# Calculate square root of a BigInteger (System.Numerics.BigInteger)

.NET 4.0 provides the `System.Numerics.BigInteger` type for arbitrarily-large integers. I need to compute the square root (or a reasonable approximation -- e.g., integer square root) of a `BigInteger`. So that I don't have to reimplement the wheel, does anyone have a nice extension method for this?

• The simplest feasible way to compute a square root to an arbitrary precision is probably Newton's method. – mqp Aug 7 '10 at 23:16
• Sorry, but my brain hurts from just starting to think about the math behind this :-P. And the nubers are to big to cast to a long? – Alxandr Aug 7 '10 at 23:17
• Yes, I'd need around 256 bits, possibly 512 - so no cheating with ulongs – Anonym Aug 8 '10 at 1:01

Check if BigInteger is not a perfect square has code to compute the integer square root of a Java BigInteger. Here it is translated into C#, as an extension method.

``````    public static BigInteger Sqrt(this BigInteger n)
{
if (n == 0) return 0;
if (n > 0)
{
int bitLength = Convert.ToInt32(Math.Ceiling(BigInteger.Log(n, 2)));
BigInteger root = BigInteger.One << (bitLength / 2);

while (!isSqrt(n, root))
{
root += n / root;
root /= 2;
}

return root;
}

throw new ArithmeticException("NaN");
}

private static Boolean isSqrt(BigInteger n, BigInteger root)
{
BigInteger lowerBound = root*root;
BigInteger upperBound = (root + 1)*(root + 1);

return (n >= lowerBound && n < upperBound);
}
``````

Informal testing indicates that this is about 75X slower than Math.Sqrt, for small integers. The VS profiler points to the multiplications in isSqrt as the hotspots.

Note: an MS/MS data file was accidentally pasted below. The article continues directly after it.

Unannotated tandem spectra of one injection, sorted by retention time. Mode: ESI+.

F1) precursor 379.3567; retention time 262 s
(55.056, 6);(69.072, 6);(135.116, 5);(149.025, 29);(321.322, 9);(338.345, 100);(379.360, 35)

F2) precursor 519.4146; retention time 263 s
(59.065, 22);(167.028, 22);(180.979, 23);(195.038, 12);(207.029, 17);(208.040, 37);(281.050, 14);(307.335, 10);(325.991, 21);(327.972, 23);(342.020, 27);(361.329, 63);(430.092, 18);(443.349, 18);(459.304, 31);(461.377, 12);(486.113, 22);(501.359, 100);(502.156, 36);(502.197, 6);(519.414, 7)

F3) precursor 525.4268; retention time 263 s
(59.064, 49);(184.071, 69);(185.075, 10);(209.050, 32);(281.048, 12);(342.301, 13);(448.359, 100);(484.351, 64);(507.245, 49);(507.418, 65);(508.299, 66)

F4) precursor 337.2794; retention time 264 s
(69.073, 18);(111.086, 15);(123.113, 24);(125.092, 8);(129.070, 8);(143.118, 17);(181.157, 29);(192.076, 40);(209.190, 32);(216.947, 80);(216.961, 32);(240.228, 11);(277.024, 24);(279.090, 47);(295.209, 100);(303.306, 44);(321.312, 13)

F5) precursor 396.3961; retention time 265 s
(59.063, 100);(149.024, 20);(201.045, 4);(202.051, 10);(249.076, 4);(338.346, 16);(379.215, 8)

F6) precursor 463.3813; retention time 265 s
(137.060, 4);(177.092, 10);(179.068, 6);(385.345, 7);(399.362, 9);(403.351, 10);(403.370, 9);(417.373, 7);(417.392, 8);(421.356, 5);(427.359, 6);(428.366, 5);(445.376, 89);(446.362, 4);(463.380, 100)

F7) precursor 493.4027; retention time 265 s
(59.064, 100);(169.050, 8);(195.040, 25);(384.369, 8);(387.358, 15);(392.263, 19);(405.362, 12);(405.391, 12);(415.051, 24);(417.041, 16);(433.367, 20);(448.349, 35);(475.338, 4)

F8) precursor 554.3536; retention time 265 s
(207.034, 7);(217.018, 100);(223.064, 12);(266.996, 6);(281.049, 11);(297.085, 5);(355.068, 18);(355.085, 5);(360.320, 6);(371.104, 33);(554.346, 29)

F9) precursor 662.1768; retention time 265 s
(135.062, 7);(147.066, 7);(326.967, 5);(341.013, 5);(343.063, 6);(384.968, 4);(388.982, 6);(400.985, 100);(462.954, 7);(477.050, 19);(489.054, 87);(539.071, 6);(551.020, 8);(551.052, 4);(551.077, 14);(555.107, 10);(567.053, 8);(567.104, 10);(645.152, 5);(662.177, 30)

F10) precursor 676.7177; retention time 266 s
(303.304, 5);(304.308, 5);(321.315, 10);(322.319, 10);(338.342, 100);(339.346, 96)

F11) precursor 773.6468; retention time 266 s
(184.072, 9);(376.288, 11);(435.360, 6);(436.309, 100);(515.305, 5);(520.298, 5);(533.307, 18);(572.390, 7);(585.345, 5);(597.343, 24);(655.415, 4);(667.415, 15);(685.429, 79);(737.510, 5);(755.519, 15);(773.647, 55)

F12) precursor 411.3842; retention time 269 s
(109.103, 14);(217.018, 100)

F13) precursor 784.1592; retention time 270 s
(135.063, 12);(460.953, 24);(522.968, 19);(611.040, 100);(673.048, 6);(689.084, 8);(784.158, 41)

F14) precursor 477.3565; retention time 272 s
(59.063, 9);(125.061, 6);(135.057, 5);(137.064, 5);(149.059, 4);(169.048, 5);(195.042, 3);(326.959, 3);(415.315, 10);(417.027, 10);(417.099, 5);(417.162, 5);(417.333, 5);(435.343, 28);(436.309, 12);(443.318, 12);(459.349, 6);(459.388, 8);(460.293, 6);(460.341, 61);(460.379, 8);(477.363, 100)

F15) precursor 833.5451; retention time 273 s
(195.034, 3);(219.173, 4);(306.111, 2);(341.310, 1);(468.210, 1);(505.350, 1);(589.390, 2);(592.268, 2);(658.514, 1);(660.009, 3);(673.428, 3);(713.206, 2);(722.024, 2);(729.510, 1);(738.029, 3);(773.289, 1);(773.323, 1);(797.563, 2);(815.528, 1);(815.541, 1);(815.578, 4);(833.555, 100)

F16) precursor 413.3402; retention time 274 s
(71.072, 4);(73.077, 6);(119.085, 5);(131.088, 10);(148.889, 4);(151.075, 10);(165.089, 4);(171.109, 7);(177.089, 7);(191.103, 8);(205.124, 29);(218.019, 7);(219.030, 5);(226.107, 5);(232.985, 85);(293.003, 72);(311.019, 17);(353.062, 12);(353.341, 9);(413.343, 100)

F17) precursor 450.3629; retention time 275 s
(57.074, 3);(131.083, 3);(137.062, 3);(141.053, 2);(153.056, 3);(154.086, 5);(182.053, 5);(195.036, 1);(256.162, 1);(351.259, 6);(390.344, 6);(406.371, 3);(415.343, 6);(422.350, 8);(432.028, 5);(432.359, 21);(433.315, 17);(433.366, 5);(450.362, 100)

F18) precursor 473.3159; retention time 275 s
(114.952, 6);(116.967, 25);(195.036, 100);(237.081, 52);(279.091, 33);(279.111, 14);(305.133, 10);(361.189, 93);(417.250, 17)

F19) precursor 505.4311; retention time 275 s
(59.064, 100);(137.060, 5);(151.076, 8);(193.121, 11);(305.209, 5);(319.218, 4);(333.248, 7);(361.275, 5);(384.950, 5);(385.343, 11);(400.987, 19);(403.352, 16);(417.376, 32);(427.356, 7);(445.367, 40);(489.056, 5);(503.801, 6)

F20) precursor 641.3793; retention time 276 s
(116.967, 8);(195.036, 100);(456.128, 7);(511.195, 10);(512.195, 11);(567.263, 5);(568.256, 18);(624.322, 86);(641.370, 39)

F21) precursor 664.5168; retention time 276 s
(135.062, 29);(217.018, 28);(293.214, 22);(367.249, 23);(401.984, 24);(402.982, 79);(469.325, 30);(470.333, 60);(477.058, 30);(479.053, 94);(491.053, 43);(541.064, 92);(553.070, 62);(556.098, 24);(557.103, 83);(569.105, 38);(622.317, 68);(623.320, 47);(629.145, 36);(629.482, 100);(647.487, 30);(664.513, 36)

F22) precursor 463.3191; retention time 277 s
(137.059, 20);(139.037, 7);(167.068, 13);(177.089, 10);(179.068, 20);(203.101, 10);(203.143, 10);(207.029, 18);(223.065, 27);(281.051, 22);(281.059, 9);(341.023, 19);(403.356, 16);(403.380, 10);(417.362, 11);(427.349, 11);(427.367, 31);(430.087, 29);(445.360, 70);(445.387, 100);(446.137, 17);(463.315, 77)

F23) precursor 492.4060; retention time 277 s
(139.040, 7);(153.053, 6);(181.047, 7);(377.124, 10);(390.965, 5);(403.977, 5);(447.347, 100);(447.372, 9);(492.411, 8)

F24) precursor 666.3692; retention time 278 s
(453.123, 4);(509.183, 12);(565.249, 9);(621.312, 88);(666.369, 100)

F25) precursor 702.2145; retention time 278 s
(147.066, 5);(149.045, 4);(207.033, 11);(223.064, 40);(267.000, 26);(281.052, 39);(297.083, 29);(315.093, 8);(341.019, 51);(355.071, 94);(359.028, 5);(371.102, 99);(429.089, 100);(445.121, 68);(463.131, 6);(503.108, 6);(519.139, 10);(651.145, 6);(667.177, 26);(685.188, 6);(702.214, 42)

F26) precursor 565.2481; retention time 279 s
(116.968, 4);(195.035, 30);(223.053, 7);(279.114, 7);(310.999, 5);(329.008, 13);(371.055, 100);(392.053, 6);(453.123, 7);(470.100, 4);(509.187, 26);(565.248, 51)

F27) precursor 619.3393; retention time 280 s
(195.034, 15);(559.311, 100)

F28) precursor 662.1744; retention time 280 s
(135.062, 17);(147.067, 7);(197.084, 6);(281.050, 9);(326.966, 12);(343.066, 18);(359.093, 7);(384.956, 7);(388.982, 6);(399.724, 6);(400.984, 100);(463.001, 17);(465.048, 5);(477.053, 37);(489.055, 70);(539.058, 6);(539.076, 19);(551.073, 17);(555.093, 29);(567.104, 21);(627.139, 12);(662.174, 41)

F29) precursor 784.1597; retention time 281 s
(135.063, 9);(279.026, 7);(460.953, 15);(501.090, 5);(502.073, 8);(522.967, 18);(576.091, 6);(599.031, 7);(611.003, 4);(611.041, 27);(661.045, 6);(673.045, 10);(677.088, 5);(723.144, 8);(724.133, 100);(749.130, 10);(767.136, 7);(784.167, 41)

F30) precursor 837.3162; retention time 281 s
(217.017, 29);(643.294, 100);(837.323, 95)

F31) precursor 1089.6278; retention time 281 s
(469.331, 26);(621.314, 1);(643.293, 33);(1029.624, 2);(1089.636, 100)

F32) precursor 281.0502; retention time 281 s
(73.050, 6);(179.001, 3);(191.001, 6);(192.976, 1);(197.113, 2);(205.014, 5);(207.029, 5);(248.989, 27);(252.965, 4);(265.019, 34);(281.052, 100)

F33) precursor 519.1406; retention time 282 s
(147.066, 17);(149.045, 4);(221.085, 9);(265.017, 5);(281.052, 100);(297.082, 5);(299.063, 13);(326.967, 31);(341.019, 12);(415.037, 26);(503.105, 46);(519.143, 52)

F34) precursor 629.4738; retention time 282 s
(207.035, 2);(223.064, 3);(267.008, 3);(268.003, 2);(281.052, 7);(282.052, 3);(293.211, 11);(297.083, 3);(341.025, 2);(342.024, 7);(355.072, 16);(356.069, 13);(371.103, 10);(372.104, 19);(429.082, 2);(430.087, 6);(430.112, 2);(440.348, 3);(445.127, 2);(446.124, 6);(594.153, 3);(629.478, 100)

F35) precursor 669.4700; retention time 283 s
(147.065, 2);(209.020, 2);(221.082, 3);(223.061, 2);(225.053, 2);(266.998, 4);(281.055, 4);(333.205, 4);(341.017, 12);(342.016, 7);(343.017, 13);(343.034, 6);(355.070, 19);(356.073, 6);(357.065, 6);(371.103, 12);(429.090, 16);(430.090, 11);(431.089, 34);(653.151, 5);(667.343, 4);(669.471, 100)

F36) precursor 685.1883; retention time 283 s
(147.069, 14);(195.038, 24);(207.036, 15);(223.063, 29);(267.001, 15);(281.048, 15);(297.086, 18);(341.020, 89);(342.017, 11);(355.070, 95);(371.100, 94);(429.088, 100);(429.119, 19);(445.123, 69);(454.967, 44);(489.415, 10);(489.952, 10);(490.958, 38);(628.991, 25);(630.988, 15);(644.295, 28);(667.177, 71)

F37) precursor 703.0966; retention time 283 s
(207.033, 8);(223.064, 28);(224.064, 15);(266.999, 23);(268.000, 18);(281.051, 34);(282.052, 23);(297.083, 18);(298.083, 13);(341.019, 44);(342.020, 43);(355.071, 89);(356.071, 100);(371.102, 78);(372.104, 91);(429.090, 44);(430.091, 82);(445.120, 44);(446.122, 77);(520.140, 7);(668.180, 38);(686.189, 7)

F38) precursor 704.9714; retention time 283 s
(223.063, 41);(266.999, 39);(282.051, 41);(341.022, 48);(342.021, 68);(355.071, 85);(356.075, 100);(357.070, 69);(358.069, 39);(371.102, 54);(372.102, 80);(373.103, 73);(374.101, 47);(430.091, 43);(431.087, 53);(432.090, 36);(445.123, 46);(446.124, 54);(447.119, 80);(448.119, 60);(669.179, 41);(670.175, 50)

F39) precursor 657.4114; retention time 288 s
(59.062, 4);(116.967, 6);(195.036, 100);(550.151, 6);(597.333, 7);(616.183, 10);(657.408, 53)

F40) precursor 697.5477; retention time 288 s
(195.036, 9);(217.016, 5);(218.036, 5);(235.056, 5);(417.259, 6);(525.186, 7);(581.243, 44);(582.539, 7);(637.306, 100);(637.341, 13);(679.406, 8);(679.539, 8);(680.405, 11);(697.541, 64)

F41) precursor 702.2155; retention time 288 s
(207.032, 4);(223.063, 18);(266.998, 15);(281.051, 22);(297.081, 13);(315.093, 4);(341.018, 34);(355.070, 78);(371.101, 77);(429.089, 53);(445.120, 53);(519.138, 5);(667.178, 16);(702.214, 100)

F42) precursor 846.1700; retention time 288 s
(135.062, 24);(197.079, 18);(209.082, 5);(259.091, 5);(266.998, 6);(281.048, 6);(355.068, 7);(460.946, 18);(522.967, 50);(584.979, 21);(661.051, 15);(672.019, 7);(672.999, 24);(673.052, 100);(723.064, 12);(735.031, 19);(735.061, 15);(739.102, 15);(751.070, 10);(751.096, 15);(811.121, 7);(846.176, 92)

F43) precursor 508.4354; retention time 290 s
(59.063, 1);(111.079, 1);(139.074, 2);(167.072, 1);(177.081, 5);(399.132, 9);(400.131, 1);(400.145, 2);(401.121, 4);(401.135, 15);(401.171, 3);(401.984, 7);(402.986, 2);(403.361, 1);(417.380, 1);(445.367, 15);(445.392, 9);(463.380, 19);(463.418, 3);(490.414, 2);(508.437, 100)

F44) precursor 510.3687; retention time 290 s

• BigInteger does not optimize the division operator. Bitshift right one instead of dividing by two will improve performance (at least in my case). – GeirGrusom Oct 28 '11 at 6:59
• The UpperBound definition can also be rewritten as the polynomial expansion `BigInteger upperBound = lowerBound + root + root + 1` or inlined in the return as `return n >= lowerBound && n <= lowerBound + root + root` – Jesan Fafon Aug 13 '14 at 22:57

I am not sure if Newton's Method is the best way to compute bignum square roots, because it involves divisions which are slow for bignums. You can use a CORDIC method, which uses only addition and shifts (shown here for unsigned ints)

``````static uint isqrt(uint x)
{
int b=15; // this is the next bit we try
uint r=0; // r will contain the result
uint r2=0; // here we maintain r squared
while(b>=0)
{
uint sr2=r2;
uint sr=r;
// compute (r+(1<<b))**2, we have r**2 already.
r2+=(uint)((r<<(1+b))+(1<<(b+b)));
r+=(uint)(1<<b);
if (r2>x)
{
r=sr;
r2=sr2;
}
b--;
}
return r;
}
``````

There's a similar method which uses only addition and shifts, called 'Dijkstras Square Root', explained for example here:

• This computes the integer square root of an integer. If you need decimals, you can pre-scale the operand. – Nordic Mainframe Aug 8 '10 at 0:31
• you can compute to arbitrary precision by continuing the loop for negative values of b and converting left shifts of -n to right shifts of n. – Chris Dodd Aug 8 '10 at 19:28
• Easily adapted to 64-bit long, which is what I needed. Thanks! – yoyo Sep 4 '13 at 20:49
• so how to scale this ? change b to what ? – bigworld12 Feb 19 '19 at 16:20
• and by scaling i mean to arbitrary bit length (using BigInteger) – bigworld12 Feb 19 '19 at 16:22

Short answer: (but beware, see below for more details)

``````Math.Pow(Math.E, BigInteger.Log(pd) / 2)
``````

Where `pd` represents the `BigInteger` on which you want to perform the square root operation.

Another way to understanding this problem is understanding how square roots and logs work.

If you have the equation `5^x = 25`, to solve for `x` we must use logs. In this example, I will use natural logs (logs in other bases are also possible, but the natural log is the easy way).

``````5^x = 25
``````

Rewriting, we have:

``````x(ln 5) = ln 25
``````

To isolate x, we have

``````x = ln 25 / ln 5
``````

We see this results in `x = 2`. But since we already know x (x = 2, in 5^2), let's change what we don't know and write a new equation and solve for the new unknown. Let x be the result of the square root operation. This gives us

``````2 = ln 25 / ln x
``````

Rewriting to isolate x, we have